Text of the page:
Though the thought of horse meat in British lasagna or Ikea meatballs may be stomach-churning to some people, in some cultures the practice of eating horse meat is not just acceptable, it's a treat. NPR's Peter Kenyon just returned from the Central Asian republic of Kazakhstan and checked out the meat market at the Green Bazaar in Almaty.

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Middle East
5:19 pm
Wed February 27, 2013

Iran Nuclear Talks Set Stage For Future Bargaining

Originally published on Wed February 27, 2013 5:57 pm

Transcript

AUDIE CORNISH, HOST:

Today, in Almaty, Kazakhstan, Iran and six world powers including the U.S. wrapped up two days of talks. No breakthroughs, but Iran is considering a proposal that would impose new restrictions on its nuclear program in exchange for the easing of some economic sanctions. The two sides will return to Kazakhstan for another meeting in early April. NPR's Peter Kenyon has this report from the scene of the negotiations.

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Middle East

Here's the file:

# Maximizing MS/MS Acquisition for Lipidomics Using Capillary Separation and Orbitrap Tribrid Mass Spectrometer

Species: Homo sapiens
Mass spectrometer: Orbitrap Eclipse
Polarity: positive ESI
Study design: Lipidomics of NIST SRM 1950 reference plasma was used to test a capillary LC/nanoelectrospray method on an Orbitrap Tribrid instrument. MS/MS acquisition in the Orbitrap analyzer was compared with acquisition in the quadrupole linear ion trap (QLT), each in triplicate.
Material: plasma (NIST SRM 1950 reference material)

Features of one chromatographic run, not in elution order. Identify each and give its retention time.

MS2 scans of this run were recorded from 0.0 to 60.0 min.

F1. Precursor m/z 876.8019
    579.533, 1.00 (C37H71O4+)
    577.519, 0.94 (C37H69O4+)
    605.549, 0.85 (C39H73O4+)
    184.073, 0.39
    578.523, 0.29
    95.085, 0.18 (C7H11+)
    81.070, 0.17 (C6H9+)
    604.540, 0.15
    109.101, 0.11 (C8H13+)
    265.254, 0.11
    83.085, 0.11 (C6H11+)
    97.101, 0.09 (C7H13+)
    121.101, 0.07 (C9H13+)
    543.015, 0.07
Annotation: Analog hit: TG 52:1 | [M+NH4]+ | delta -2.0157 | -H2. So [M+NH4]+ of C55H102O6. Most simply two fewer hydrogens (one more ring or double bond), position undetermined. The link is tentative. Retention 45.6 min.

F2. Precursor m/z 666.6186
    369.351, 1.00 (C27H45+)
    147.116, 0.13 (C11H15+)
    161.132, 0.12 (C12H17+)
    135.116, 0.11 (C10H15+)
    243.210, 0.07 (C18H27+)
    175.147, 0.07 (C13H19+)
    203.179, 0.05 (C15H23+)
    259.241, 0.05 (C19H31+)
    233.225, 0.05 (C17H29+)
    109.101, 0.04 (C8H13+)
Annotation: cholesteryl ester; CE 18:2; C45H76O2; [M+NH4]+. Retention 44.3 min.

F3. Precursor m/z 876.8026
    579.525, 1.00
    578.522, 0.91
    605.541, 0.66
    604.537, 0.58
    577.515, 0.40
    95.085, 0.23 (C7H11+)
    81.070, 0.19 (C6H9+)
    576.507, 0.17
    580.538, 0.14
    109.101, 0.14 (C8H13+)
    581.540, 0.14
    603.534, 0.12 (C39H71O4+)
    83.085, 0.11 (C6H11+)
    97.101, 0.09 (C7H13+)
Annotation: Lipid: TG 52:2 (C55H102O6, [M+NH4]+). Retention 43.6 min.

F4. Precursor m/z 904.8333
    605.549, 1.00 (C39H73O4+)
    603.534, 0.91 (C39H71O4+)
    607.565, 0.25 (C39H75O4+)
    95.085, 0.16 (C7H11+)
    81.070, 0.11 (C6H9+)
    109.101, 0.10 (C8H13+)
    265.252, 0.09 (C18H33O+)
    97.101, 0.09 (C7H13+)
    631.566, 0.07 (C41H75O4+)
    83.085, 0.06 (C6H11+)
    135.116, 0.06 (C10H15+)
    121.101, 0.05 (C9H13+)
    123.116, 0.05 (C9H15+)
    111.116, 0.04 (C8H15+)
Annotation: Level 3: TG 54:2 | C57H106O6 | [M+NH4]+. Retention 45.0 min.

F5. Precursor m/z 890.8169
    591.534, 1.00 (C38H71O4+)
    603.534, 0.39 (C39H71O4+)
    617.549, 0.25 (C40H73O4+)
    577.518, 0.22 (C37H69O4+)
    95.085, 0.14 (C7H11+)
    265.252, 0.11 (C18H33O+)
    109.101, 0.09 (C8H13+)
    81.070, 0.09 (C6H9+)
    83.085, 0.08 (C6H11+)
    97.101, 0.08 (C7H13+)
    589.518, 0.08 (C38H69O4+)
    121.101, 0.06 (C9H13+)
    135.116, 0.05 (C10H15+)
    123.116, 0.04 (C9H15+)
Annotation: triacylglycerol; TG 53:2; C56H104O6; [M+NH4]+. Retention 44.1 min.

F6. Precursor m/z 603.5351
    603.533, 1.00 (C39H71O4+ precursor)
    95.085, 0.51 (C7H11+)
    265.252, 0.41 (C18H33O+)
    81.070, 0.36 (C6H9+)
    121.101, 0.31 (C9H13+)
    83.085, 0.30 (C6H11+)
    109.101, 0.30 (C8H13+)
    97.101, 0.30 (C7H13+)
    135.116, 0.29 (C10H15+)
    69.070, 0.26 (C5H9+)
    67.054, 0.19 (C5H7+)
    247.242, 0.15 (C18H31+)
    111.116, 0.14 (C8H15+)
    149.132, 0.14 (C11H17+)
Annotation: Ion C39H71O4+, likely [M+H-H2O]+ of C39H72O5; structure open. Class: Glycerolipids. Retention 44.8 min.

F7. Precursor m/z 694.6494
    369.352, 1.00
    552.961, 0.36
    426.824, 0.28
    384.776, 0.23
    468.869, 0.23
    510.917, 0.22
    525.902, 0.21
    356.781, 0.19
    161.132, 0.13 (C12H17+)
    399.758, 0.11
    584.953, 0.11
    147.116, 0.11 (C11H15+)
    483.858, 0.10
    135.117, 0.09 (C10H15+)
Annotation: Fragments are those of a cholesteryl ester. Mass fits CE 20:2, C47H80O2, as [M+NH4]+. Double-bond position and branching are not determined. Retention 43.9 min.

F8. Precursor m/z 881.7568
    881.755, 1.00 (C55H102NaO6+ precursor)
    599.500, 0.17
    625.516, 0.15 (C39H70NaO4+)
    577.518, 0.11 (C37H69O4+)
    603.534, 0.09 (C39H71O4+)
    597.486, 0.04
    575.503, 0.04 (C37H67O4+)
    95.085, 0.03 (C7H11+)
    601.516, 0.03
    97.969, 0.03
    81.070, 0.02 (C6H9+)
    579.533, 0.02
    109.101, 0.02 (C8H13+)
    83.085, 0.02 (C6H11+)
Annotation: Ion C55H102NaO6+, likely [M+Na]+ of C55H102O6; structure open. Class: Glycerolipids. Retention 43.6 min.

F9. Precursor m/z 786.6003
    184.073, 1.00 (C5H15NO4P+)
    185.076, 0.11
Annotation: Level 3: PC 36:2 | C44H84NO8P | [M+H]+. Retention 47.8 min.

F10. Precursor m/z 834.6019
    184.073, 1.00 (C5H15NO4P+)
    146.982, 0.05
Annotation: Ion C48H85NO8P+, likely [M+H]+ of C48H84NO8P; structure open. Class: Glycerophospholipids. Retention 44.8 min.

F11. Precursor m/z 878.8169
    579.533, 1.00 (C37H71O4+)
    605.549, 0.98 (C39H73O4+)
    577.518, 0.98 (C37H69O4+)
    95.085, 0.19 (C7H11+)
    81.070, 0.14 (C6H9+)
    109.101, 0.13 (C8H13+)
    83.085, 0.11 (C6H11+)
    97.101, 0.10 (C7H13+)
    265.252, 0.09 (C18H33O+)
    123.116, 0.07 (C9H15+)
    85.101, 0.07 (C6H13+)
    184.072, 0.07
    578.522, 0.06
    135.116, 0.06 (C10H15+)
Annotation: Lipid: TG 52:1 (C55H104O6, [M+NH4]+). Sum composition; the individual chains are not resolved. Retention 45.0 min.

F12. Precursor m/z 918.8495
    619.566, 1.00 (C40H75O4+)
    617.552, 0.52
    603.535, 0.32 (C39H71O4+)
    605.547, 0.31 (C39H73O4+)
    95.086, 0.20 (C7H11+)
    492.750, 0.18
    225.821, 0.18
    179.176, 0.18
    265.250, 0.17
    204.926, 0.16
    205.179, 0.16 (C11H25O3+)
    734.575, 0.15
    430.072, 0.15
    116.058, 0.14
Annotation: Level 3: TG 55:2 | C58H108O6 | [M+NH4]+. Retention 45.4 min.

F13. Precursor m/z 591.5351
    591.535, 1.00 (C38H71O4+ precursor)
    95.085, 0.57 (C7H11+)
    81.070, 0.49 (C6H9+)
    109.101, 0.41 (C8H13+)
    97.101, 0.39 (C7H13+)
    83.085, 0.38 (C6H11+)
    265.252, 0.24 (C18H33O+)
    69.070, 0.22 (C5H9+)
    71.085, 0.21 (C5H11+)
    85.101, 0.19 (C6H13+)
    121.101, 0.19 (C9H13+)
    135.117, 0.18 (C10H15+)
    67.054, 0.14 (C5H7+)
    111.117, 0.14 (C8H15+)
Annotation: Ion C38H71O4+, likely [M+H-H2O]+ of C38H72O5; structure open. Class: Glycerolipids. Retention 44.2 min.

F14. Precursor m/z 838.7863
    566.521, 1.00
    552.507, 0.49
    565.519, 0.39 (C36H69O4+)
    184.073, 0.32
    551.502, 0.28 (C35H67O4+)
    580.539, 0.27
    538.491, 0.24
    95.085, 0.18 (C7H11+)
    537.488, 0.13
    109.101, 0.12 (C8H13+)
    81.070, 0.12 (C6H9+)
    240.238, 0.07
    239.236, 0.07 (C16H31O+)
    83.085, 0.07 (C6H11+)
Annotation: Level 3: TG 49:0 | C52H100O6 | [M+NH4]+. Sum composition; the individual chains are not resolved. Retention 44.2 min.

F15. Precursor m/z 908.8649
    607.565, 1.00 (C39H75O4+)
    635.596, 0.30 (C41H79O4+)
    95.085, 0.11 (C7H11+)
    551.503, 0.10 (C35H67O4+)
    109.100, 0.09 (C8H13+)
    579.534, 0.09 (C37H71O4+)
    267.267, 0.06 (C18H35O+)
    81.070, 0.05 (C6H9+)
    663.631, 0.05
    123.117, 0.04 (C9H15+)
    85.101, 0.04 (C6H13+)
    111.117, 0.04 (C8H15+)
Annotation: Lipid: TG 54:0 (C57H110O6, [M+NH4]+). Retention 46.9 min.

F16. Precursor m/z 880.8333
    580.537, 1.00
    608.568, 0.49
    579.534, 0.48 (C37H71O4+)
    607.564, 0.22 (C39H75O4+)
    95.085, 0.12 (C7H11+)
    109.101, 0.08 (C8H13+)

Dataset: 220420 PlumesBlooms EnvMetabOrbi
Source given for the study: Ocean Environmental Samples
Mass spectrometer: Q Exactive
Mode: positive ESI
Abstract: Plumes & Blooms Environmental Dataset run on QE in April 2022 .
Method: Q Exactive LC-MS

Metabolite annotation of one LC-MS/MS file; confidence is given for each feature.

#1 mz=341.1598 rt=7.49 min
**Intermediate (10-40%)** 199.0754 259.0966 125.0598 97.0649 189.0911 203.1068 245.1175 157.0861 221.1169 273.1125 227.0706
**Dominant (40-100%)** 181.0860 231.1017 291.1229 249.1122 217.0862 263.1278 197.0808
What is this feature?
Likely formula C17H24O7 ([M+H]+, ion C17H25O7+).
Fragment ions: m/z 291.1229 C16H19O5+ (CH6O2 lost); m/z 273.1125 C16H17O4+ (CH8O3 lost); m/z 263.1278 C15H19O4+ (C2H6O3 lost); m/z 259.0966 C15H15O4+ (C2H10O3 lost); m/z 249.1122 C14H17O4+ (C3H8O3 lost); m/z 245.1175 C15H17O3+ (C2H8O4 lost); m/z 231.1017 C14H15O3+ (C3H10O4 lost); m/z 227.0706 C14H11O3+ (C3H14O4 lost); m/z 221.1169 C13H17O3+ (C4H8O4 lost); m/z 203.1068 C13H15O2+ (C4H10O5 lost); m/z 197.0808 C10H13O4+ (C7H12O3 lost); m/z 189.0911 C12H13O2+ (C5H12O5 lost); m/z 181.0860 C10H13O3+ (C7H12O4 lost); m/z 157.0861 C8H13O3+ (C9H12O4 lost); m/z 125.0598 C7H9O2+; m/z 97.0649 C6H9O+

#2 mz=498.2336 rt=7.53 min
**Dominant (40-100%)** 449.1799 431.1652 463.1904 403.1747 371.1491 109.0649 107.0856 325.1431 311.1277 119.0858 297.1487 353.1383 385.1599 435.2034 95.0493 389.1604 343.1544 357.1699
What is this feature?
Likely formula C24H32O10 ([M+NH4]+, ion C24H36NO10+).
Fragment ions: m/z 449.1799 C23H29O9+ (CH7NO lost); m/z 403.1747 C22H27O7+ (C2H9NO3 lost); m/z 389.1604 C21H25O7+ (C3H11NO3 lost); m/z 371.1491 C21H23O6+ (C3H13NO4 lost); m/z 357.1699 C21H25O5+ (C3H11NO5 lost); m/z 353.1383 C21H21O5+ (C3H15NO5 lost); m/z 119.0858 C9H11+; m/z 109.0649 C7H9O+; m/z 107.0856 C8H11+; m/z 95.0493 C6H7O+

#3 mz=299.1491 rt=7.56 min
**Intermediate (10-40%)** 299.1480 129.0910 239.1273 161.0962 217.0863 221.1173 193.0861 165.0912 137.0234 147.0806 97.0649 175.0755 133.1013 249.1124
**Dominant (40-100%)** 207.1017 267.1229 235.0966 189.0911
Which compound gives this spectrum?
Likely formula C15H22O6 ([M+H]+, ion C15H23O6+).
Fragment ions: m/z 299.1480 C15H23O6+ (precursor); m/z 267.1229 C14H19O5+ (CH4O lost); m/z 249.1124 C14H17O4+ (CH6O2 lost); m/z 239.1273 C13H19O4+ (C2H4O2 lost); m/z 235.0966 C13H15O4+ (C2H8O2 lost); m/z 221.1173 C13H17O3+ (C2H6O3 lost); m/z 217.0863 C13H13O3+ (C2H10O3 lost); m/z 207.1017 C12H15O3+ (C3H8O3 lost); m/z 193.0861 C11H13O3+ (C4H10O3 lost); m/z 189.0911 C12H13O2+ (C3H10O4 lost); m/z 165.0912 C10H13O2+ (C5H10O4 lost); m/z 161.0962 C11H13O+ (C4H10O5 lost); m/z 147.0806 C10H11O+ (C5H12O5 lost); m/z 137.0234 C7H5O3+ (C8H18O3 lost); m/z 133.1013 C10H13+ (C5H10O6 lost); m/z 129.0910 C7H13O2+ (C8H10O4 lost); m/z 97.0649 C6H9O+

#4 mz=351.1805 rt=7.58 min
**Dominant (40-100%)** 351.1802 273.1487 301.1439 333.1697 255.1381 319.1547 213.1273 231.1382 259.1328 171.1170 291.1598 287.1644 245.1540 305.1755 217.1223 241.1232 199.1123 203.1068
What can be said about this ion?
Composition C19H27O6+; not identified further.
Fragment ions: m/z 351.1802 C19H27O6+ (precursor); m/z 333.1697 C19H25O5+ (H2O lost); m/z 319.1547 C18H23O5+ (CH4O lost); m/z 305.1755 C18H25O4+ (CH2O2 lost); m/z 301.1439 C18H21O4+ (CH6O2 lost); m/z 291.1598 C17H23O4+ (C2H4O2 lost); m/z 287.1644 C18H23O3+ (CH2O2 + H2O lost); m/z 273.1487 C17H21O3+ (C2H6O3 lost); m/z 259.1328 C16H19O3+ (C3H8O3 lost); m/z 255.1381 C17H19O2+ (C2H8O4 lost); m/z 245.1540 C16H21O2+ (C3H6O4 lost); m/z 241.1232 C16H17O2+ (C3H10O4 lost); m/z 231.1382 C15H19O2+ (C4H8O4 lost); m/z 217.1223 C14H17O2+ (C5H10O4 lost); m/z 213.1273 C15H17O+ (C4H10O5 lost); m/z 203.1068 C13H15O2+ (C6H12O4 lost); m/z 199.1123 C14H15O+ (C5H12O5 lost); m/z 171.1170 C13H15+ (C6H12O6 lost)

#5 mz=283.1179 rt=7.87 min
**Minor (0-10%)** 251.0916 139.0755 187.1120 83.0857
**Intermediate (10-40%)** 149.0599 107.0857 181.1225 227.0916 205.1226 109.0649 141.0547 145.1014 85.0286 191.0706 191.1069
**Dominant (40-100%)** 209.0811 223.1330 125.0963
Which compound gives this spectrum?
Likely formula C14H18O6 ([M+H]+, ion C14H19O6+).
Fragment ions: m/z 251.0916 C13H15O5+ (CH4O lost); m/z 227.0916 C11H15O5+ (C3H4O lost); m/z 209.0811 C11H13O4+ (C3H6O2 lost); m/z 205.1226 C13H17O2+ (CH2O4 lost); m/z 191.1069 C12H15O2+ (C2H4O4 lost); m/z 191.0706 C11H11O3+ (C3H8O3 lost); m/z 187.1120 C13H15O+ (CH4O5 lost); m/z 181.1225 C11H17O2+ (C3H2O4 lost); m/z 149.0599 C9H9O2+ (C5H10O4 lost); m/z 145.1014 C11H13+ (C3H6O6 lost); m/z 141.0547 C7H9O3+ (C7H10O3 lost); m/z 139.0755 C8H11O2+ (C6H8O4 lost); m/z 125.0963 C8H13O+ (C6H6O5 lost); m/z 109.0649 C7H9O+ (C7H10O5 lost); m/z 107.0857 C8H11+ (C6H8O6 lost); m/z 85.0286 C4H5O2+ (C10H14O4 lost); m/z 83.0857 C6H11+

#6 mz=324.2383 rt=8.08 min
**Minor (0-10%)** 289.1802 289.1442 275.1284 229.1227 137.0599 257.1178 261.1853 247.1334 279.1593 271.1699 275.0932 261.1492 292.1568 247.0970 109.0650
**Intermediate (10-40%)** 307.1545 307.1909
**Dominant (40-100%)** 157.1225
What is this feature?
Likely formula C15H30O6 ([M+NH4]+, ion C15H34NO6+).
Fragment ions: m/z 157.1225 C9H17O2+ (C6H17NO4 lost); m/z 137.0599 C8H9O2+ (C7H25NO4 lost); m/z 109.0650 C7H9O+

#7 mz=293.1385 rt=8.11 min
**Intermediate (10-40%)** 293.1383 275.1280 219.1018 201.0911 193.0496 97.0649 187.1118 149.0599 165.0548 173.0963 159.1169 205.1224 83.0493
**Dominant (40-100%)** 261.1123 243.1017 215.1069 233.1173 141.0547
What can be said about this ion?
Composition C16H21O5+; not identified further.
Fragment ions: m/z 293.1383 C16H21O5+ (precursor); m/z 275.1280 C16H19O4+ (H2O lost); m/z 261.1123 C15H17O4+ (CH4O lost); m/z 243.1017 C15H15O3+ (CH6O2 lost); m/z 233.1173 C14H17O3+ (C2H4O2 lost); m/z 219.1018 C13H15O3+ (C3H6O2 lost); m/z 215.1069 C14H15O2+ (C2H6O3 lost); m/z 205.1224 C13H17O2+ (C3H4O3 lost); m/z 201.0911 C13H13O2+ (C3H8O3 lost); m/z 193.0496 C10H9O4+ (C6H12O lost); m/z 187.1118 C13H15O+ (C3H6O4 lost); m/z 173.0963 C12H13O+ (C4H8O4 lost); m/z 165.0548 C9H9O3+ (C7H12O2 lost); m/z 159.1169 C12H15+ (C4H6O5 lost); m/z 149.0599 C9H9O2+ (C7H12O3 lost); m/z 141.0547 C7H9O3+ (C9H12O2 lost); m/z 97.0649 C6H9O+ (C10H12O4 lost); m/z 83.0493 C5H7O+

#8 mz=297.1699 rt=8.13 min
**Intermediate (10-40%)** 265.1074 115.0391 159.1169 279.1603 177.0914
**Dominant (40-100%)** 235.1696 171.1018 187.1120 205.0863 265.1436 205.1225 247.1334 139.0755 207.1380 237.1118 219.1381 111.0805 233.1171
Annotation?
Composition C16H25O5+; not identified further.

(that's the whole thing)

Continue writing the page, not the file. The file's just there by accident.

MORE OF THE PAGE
5:20 pm
Tue February 26, 2013

International Negotiations Continue Over Iran's Nuclear Program

Originally published on Tue February 26, 2013 7:05 pm

Another round of negotiations on Iran's suspect nuclear program got underway Tuesday in the Kazakhstani city of Almaty. Iran's envoys are pushing for relief from a vast array of economic sanctions while the U.S. and its partners in the so-called P-5 plus Germany are looking for signs that Tehran is prepared to roll back its nuclear program.

Middle East
6:30 am
Wed February 20, 2013

Iran's Presidential Election Could Interfere With Nuclear Talks

Originally published on Wed February 20, 2013 9:41 am

Transcript

STEVE INSKEEP, HOST:

It's MORNING EDITION, from NPR News. I'm Steve Inskeep.

RENEE MONTAGNE, HOST:

And I'm Renee Montagne.

President Obama's re-election briefly raised hopes that in a second term the U.S. might be able to engage with Iran, possibly even direct talks between the two countries. Then, harsher rhetoric set in, and now a less ambitious round of talks involving several countries is set to get underway. Iran has long been under pressure over its nuclear program which Western nations suspect is aimed at creating nuclear weapons.